One of the most enchanting sights in Munich, Germany is Nymphenburg Palace. It certainly is attractive enough for Canaletto to paint it in the 18th century. The swans on the man-made lake are sure to charm, no matter what time of year you visit here.
The land on which the palace was built was given to Henrietta Adelaide of Savoy, the wife of Elector Ferdinand Marie of Bavaria as a thank-you gift from her husband on the birth of an heir after 10 years of marriage and several daughters. Eleven years later, in 1675, the palace was completed and became for generations the summer palace of the rulers of Bavaria. Extensive additions were made by the succeeding generations of Wittelsbach rulers to create the palace that exists today.
The Festival Hall is the first room you visit. The ceiling is worth taking a long look at. It is decorated with frescoes done by Johann Baptiste Zimmermann, who was the most important Rococo fresco artist working in Munich during this period. The rooms to the right side of the hall are the Electors, the north wing, set up in the typical Baroque fashion and to the left, the south wing, the Electress. These include bedrooms, formal rooms and sitting rooms. In the hallway on both sides are studies of different Wittelsbach castles.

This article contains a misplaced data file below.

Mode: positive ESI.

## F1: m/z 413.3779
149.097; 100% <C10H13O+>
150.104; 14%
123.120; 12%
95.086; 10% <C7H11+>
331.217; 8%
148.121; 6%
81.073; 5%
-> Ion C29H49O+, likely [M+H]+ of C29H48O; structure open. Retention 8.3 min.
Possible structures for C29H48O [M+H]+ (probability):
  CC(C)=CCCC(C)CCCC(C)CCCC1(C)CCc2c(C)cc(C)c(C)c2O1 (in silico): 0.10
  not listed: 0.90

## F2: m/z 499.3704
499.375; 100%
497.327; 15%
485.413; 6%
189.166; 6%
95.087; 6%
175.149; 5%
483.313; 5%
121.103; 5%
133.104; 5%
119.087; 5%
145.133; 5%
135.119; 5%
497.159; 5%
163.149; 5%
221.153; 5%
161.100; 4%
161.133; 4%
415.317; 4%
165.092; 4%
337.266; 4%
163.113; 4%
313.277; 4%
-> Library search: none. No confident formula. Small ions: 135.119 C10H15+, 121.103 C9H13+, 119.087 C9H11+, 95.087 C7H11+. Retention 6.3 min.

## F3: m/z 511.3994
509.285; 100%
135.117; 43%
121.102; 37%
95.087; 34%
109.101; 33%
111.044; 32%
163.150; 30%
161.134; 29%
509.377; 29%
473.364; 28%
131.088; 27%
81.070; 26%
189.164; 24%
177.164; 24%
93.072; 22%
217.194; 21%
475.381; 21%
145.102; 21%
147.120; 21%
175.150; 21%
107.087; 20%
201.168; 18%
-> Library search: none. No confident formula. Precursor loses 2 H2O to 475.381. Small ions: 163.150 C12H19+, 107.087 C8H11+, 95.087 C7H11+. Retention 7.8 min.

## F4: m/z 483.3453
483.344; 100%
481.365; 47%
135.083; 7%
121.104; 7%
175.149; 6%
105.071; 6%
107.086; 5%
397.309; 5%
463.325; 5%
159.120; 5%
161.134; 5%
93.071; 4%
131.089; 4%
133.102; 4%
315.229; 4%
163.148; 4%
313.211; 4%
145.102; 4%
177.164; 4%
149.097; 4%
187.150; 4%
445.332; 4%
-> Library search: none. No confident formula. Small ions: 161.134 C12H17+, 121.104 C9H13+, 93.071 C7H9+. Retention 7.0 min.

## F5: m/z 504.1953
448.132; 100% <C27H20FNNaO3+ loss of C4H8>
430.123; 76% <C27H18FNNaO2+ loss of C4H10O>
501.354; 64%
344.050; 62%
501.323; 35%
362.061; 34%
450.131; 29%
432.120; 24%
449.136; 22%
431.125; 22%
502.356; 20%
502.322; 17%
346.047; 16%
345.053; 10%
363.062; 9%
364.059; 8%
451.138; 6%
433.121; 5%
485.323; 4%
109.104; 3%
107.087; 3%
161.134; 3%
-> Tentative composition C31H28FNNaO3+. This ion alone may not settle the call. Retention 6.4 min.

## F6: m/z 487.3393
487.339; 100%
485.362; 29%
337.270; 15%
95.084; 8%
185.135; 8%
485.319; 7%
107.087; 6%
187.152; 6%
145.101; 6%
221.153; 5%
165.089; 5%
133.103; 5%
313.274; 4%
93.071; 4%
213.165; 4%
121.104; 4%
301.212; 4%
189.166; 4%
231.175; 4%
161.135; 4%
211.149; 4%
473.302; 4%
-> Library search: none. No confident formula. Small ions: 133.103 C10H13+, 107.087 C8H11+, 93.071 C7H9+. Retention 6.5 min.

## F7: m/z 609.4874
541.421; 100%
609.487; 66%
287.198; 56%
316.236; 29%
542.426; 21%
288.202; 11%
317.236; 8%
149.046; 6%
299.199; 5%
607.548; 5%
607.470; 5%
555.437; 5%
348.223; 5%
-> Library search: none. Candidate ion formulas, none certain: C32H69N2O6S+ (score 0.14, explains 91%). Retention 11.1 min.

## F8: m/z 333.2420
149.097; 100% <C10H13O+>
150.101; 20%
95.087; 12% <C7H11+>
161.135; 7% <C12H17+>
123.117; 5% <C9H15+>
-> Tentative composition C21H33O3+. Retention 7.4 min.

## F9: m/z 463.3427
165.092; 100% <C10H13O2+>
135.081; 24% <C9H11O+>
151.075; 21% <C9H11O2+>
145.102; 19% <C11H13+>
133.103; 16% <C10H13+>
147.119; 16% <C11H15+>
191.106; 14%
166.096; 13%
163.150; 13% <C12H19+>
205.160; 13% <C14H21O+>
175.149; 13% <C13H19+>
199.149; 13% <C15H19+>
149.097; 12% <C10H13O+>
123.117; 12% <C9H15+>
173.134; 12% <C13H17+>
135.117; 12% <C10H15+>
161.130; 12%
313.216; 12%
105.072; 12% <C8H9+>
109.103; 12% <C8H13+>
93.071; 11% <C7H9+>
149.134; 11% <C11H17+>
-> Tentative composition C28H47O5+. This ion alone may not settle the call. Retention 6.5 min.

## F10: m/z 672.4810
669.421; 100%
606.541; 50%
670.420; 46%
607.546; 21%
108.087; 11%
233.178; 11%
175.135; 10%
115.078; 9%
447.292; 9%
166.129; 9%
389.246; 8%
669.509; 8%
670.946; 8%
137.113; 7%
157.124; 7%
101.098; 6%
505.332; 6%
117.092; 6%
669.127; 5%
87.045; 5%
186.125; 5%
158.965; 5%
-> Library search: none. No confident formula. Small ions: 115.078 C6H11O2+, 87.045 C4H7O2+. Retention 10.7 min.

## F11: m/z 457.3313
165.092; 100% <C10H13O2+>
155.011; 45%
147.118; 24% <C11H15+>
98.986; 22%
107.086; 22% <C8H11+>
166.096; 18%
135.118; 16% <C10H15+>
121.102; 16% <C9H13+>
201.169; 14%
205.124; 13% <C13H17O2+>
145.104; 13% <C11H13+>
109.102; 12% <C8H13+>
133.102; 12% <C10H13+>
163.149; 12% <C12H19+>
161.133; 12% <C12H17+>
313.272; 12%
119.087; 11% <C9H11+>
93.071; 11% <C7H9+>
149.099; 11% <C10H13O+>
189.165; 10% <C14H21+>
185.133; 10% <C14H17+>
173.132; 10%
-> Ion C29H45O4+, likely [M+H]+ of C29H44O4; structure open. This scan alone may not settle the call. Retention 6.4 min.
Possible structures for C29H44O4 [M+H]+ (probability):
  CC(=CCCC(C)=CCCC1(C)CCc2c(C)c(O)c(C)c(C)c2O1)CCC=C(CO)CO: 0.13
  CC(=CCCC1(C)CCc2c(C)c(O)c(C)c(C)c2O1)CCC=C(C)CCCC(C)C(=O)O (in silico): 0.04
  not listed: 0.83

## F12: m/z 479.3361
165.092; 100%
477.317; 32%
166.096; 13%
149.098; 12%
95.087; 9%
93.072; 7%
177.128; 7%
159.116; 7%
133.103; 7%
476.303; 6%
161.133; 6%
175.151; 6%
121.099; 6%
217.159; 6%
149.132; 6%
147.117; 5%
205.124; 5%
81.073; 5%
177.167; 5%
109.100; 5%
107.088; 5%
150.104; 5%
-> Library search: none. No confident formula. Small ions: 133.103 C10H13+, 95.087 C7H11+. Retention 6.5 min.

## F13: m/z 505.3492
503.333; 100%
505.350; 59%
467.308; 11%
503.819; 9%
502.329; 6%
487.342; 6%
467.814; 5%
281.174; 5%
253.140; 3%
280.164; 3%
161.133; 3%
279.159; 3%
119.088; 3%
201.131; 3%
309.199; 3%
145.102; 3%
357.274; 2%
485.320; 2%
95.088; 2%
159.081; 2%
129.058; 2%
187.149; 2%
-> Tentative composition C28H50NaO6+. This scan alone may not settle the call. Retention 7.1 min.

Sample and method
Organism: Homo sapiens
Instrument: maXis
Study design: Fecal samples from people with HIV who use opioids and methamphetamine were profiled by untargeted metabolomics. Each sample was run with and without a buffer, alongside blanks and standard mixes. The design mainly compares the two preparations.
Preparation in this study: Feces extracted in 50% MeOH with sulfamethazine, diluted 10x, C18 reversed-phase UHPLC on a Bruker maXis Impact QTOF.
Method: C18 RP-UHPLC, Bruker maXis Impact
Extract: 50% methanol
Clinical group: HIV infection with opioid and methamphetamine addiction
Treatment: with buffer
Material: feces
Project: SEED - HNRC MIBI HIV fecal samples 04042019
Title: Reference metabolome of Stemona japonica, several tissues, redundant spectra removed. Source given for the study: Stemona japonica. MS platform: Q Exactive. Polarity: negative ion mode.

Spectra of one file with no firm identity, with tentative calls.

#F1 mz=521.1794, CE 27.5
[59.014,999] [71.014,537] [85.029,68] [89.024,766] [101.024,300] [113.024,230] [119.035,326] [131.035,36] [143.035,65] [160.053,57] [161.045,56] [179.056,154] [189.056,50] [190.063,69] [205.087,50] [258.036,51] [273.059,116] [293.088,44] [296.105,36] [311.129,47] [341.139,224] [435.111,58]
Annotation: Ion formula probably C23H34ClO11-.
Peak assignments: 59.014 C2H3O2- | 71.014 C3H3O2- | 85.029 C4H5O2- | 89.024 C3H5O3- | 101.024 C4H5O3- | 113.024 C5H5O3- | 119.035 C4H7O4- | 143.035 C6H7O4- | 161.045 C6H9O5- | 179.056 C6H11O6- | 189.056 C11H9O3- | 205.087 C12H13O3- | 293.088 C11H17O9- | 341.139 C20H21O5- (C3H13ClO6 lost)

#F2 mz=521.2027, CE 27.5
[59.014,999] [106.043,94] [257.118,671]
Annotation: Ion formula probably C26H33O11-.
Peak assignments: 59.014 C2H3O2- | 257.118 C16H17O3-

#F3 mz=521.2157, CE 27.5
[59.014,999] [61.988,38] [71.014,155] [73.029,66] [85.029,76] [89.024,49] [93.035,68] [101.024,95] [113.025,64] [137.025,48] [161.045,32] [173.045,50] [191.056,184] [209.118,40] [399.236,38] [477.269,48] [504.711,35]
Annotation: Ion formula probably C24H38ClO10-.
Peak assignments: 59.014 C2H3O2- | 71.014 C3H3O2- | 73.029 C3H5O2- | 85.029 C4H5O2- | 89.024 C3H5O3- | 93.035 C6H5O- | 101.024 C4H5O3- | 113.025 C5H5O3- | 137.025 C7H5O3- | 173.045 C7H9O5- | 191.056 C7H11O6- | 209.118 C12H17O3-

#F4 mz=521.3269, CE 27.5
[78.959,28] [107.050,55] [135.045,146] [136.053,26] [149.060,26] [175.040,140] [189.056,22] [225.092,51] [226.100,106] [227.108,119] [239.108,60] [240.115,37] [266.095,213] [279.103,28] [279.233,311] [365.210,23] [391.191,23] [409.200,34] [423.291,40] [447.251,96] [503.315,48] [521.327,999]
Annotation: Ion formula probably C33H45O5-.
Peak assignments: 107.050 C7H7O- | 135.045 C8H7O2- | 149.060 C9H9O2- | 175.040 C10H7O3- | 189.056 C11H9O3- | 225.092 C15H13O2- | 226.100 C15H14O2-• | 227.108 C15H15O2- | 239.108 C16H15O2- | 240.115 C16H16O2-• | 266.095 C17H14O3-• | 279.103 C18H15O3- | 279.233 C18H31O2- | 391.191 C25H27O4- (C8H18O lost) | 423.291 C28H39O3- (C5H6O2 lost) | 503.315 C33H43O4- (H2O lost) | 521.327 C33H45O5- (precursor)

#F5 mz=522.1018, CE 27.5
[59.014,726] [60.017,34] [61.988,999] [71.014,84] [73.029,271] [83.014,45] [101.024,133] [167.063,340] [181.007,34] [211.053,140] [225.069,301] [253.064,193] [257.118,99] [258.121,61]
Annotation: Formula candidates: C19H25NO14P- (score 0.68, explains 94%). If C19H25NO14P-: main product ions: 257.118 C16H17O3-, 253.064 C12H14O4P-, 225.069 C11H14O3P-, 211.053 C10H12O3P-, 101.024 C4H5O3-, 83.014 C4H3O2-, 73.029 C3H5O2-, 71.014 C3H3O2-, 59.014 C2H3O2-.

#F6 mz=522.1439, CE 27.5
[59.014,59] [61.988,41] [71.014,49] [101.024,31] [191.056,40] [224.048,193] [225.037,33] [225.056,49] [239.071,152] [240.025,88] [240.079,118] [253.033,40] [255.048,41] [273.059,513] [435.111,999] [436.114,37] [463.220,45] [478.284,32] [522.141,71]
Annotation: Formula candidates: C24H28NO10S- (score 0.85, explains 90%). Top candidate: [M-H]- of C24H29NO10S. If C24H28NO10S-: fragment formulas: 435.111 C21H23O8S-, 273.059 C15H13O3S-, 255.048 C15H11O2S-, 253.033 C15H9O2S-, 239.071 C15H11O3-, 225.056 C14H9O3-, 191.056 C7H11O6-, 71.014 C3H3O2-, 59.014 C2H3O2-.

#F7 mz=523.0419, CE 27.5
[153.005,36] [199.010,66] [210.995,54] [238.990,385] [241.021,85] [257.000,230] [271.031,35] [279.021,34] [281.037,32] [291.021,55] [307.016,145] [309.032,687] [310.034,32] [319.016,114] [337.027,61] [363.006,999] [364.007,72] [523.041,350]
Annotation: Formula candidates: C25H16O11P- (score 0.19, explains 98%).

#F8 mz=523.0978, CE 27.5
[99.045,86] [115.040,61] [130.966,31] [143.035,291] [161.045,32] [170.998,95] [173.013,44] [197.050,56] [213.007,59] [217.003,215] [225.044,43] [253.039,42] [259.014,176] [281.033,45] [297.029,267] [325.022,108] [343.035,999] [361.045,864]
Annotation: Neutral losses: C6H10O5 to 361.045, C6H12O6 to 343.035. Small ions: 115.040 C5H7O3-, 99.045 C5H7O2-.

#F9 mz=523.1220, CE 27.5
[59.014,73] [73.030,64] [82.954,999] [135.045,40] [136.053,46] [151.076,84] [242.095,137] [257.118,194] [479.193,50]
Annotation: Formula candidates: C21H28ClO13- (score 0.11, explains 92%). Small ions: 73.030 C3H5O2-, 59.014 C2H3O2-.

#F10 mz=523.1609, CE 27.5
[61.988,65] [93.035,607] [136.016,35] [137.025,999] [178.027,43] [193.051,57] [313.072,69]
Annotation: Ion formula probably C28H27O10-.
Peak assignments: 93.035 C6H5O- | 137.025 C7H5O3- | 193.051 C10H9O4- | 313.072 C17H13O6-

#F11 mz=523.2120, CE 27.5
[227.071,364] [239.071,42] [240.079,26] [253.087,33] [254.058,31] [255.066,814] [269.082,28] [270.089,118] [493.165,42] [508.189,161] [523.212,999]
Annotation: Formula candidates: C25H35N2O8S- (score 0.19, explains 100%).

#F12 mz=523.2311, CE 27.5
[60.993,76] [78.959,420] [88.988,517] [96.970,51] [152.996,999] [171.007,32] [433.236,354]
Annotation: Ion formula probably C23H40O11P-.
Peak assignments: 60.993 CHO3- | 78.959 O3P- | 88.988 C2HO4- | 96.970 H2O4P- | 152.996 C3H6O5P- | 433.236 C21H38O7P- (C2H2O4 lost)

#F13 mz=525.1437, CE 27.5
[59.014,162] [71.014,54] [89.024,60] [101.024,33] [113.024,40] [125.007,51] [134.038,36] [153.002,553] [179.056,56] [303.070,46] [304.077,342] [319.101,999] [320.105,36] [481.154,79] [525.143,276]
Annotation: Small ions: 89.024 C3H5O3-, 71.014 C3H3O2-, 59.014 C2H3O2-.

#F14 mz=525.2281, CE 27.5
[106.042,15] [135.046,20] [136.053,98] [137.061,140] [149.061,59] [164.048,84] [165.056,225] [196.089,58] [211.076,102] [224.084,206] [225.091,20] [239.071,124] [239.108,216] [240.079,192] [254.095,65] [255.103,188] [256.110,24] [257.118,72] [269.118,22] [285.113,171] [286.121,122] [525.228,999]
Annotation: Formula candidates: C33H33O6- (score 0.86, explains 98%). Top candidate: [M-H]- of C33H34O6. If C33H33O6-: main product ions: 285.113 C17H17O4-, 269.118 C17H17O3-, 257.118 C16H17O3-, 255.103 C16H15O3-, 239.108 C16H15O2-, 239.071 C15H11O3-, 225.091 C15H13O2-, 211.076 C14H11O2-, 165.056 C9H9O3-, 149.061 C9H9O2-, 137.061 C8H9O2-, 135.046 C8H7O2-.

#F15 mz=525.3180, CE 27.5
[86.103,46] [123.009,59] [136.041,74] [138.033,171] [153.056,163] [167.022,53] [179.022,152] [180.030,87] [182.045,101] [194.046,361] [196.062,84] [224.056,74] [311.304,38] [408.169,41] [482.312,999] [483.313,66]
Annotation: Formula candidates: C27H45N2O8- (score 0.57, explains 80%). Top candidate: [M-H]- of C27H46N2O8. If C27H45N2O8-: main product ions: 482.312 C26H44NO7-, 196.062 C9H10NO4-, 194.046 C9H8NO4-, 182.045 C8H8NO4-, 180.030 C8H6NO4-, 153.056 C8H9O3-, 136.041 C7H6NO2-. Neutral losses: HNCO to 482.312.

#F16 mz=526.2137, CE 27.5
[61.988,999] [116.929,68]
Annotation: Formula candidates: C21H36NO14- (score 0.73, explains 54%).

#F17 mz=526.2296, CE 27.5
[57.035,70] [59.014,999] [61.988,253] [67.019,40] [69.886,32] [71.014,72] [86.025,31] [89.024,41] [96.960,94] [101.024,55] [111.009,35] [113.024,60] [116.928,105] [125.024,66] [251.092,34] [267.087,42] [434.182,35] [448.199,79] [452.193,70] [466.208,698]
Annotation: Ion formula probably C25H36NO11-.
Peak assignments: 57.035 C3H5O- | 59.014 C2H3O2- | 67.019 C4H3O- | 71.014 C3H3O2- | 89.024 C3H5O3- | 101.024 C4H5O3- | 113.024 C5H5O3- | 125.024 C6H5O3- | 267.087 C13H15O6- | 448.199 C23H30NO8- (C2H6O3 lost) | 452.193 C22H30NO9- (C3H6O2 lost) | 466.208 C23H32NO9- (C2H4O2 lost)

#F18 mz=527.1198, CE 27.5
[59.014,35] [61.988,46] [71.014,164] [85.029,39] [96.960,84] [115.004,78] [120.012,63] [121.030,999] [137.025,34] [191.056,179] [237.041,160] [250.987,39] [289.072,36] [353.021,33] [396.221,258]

In the north wing is the famous Gallery of Beauties.This collection of 36 portraits was the brainchild of Ludwig I who had all the most beautiful women of his time painted and hung in his gallery. These are not all women of the court; one is the daughter of a Greek freedom fighter, one a cobbler’s daughter. Among the court ladies is his daughter-in-law and his mistress, Lola Montez.
The Amilienberg located in the park is a little jewel box of a hunting lodge. It was the retreat of the Electress Amalia. She was known to have hunted from the roof and the kennel room has beautiful tiles and cages for lots of dogs. It is only about six rooms but every one of them is a gem. It is the only one of the houses in the park that is open in the winter.
In the summer you can visit the Podenburg a retreat in the Chinese style, the Badenburg an early heated bath house and Magdaleneklause built as a retreat for Max Emmanuel. None of these were open when we visited in January.
The Stable Museum has a collection of carriages and sleighs. In the collection can be found two carriages that belonged to the son of the Empress Josephine, Eugene Beauharnais. He was the husband of Princess Augusta daughter of Maximilian I of Bavaria which explains how these carriages came into the collection. Of particular beauty was a carriage that could be turned into a sleigh that belonging to Ludwig II. Upstairs there is a particularly fine collection of Nymphenburg porcelain.
If you want to purchase some modern Nymphenburg porcelain, there is a store right alongside the front park. You had better have a huge credit line though the prices are quite shocking. This writer didn’t see any pieces under 100 euros, but did see a 700-Euro teapot.
The easiest way to reach the Palace is to take the S-Bahn 16 from the Haupbahnhof toward Amelianburgstrasse. Get off at the Schloss Nymphenburg stop not the Romanplatz as the tourist brochure directs.